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U.S. rushes aid to Guyana

Members of the Guyana Police Force patrol to prevent looting on a flooded street.  
 (Associated Press / The Spokesman-Review)
Members of the Guyana Police Force patrol to prevent looting on a flooded street. (Associated Press / The Spokesman-Review)
Bert Wilkinson Associated Press

GEORGETOWN, Guyana – The U.S. government is rushing relief supplies to Guyana, the U.S. ambassador said Saturday, after heavy rains and flooding have killed at least six people and displaced thousands of others.

Drainage pumps, food and other supplies were expected to arrive as early as next week, U.S. Ambassador Roland Bullen told The Associated Press in a telephone interview.

The Defense Force, meanwhile, was standing by to evacuate as many as 20,000 people from towns east of the capital, Georgetown, said Brig. Gen. Edward Collins, the army chief.

More than 40 inches of rain have fallen in the former British colony since Dec. 26, with more than 27 inches this month. About 8 inches is normal for January.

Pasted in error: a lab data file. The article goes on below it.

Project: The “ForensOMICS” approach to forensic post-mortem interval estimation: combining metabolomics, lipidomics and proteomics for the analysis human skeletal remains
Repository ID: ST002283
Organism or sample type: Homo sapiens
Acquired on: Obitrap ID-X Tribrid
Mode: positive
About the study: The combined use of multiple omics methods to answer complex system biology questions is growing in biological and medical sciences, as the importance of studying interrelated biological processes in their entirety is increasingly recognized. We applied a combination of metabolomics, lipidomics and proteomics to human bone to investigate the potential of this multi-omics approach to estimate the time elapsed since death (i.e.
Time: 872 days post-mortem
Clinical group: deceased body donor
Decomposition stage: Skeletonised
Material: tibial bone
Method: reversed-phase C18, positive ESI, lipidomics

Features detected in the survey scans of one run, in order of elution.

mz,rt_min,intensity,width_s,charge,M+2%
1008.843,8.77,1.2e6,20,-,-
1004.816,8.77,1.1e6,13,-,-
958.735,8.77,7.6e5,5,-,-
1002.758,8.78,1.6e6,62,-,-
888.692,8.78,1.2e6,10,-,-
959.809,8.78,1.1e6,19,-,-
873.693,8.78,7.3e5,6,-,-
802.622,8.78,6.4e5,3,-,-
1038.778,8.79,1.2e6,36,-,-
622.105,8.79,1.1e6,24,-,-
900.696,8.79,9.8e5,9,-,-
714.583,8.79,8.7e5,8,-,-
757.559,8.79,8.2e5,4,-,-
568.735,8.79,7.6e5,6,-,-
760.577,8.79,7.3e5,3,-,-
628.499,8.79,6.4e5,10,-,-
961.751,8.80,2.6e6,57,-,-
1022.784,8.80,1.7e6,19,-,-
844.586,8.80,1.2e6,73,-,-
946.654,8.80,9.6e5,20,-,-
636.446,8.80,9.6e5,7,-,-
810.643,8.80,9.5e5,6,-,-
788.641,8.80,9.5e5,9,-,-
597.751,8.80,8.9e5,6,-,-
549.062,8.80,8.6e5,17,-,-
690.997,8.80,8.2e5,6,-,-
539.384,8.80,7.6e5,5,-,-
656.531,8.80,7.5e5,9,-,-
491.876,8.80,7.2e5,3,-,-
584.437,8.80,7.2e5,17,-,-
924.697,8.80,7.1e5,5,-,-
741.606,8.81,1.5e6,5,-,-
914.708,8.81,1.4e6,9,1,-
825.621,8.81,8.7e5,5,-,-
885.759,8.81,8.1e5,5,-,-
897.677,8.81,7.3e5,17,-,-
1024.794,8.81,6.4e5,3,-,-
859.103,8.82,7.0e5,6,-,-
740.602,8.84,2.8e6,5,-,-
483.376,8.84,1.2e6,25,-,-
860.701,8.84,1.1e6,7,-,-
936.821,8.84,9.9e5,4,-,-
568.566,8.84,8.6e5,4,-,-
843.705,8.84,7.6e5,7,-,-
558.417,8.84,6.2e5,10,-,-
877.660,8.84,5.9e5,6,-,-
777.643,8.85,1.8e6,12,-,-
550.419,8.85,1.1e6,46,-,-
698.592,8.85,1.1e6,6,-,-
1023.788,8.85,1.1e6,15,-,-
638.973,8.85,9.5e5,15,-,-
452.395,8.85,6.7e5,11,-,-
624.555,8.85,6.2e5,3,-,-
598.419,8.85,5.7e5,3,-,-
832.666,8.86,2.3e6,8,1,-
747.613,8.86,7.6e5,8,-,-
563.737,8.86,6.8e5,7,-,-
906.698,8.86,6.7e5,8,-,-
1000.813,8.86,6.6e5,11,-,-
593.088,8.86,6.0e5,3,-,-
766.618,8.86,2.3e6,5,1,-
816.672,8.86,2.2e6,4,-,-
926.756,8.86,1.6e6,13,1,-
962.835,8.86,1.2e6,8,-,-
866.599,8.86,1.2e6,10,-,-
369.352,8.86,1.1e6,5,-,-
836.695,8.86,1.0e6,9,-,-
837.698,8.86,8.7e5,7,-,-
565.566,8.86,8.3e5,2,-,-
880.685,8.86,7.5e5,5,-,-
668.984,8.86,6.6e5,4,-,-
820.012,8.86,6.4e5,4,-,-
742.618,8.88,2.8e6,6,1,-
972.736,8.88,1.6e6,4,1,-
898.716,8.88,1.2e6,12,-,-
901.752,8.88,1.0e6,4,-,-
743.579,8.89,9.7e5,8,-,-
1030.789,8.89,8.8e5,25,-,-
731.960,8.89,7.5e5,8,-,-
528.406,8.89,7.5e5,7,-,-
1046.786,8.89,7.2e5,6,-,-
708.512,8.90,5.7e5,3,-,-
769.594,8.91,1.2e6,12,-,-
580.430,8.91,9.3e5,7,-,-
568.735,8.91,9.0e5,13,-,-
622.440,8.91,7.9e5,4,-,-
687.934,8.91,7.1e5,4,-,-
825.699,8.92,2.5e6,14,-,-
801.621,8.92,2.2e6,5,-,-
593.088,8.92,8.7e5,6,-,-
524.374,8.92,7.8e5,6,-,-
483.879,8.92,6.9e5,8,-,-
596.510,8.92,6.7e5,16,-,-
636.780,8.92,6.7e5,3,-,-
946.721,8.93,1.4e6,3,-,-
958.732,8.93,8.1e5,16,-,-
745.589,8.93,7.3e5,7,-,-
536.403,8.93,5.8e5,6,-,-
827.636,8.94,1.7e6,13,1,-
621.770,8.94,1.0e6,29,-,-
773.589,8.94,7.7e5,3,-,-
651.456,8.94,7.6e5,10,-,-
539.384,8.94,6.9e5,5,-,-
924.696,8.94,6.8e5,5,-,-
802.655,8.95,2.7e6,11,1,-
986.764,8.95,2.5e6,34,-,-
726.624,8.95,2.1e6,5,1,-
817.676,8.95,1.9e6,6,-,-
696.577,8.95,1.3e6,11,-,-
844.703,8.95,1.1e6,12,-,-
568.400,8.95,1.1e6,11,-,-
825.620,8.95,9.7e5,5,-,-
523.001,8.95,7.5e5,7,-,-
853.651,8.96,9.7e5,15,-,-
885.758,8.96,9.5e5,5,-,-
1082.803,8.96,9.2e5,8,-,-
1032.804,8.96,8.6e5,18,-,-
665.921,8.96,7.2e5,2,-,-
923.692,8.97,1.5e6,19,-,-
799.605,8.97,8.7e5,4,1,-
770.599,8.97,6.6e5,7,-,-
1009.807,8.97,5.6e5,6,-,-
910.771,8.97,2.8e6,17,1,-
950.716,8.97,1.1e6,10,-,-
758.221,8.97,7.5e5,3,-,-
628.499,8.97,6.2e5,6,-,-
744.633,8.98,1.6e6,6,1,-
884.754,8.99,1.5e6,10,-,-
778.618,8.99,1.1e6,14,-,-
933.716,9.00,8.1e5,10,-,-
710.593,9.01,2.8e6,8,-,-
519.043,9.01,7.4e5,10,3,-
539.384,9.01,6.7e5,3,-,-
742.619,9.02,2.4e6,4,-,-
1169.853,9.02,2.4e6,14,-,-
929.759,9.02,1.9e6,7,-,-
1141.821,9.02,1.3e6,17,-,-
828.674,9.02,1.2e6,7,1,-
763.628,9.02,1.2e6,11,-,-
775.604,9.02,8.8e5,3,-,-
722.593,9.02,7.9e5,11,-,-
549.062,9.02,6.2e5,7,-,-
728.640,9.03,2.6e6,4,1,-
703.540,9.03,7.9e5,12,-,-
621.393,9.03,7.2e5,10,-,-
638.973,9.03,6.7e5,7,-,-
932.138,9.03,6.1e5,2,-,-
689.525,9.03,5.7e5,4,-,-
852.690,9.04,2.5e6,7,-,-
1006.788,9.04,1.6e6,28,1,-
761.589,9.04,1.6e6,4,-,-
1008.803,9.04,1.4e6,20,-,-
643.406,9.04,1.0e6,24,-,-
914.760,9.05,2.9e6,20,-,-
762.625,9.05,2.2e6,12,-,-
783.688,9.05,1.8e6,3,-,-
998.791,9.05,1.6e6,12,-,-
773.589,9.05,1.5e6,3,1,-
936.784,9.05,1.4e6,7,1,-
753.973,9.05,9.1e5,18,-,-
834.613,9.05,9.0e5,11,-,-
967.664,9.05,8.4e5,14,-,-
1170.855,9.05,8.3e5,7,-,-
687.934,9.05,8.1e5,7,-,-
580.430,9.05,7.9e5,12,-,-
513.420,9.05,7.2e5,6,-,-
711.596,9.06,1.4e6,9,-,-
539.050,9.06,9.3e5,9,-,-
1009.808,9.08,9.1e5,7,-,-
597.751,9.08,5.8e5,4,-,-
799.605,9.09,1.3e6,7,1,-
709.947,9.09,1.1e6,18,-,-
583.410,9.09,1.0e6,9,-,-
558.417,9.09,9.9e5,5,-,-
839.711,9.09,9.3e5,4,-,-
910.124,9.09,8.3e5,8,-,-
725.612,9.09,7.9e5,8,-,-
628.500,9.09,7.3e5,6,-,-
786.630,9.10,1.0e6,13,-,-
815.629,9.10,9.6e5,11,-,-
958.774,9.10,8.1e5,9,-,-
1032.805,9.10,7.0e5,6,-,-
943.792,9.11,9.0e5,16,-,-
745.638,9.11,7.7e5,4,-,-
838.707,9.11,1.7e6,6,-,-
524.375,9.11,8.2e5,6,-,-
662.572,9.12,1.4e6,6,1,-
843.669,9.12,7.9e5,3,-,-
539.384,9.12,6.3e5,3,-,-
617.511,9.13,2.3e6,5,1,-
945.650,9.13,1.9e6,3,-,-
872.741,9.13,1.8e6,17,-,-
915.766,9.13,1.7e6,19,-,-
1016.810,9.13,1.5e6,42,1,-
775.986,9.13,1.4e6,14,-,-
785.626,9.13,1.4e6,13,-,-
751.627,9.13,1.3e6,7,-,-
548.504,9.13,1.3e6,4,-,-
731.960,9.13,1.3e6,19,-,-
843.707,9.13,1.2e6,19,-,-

President Bharrat Jagdeo has said the floods have affected more than half the population of 750,000. Most Guyanese live on the low-lying coast. He has appealed to the U.S. Southern Command to have U.S. troops bring in power generators and small boats.

Waters were rising in several towns, suggesting two dams east of Georgetown were spilling over, officials said. Another dam northwest of the capital also was in danger of bursting.

Collins said residents could be moved to a military camp about 30 miles south of Georgetown. The evacuation could come as early as next week.

“We are just waiting on the order, but we are ready,” he said.

In some western districts of the capital, engineers worked with residents to seal more than a dozen breaches in a dam where torrents of black water had poured onto farmlands.

Many farmers said they expect to lose cassava and fruit trees.

“I am living in one room, and my 59 chickens (are) in another,” said farmer Pamela Persaud, 51.

The heaviest rains in a century already have forced thousands of people from homes in Georgetown and coastal villages. Most are staying with friends or relatives, though at least 5,000 are sheltering in schools, churches and public buildings.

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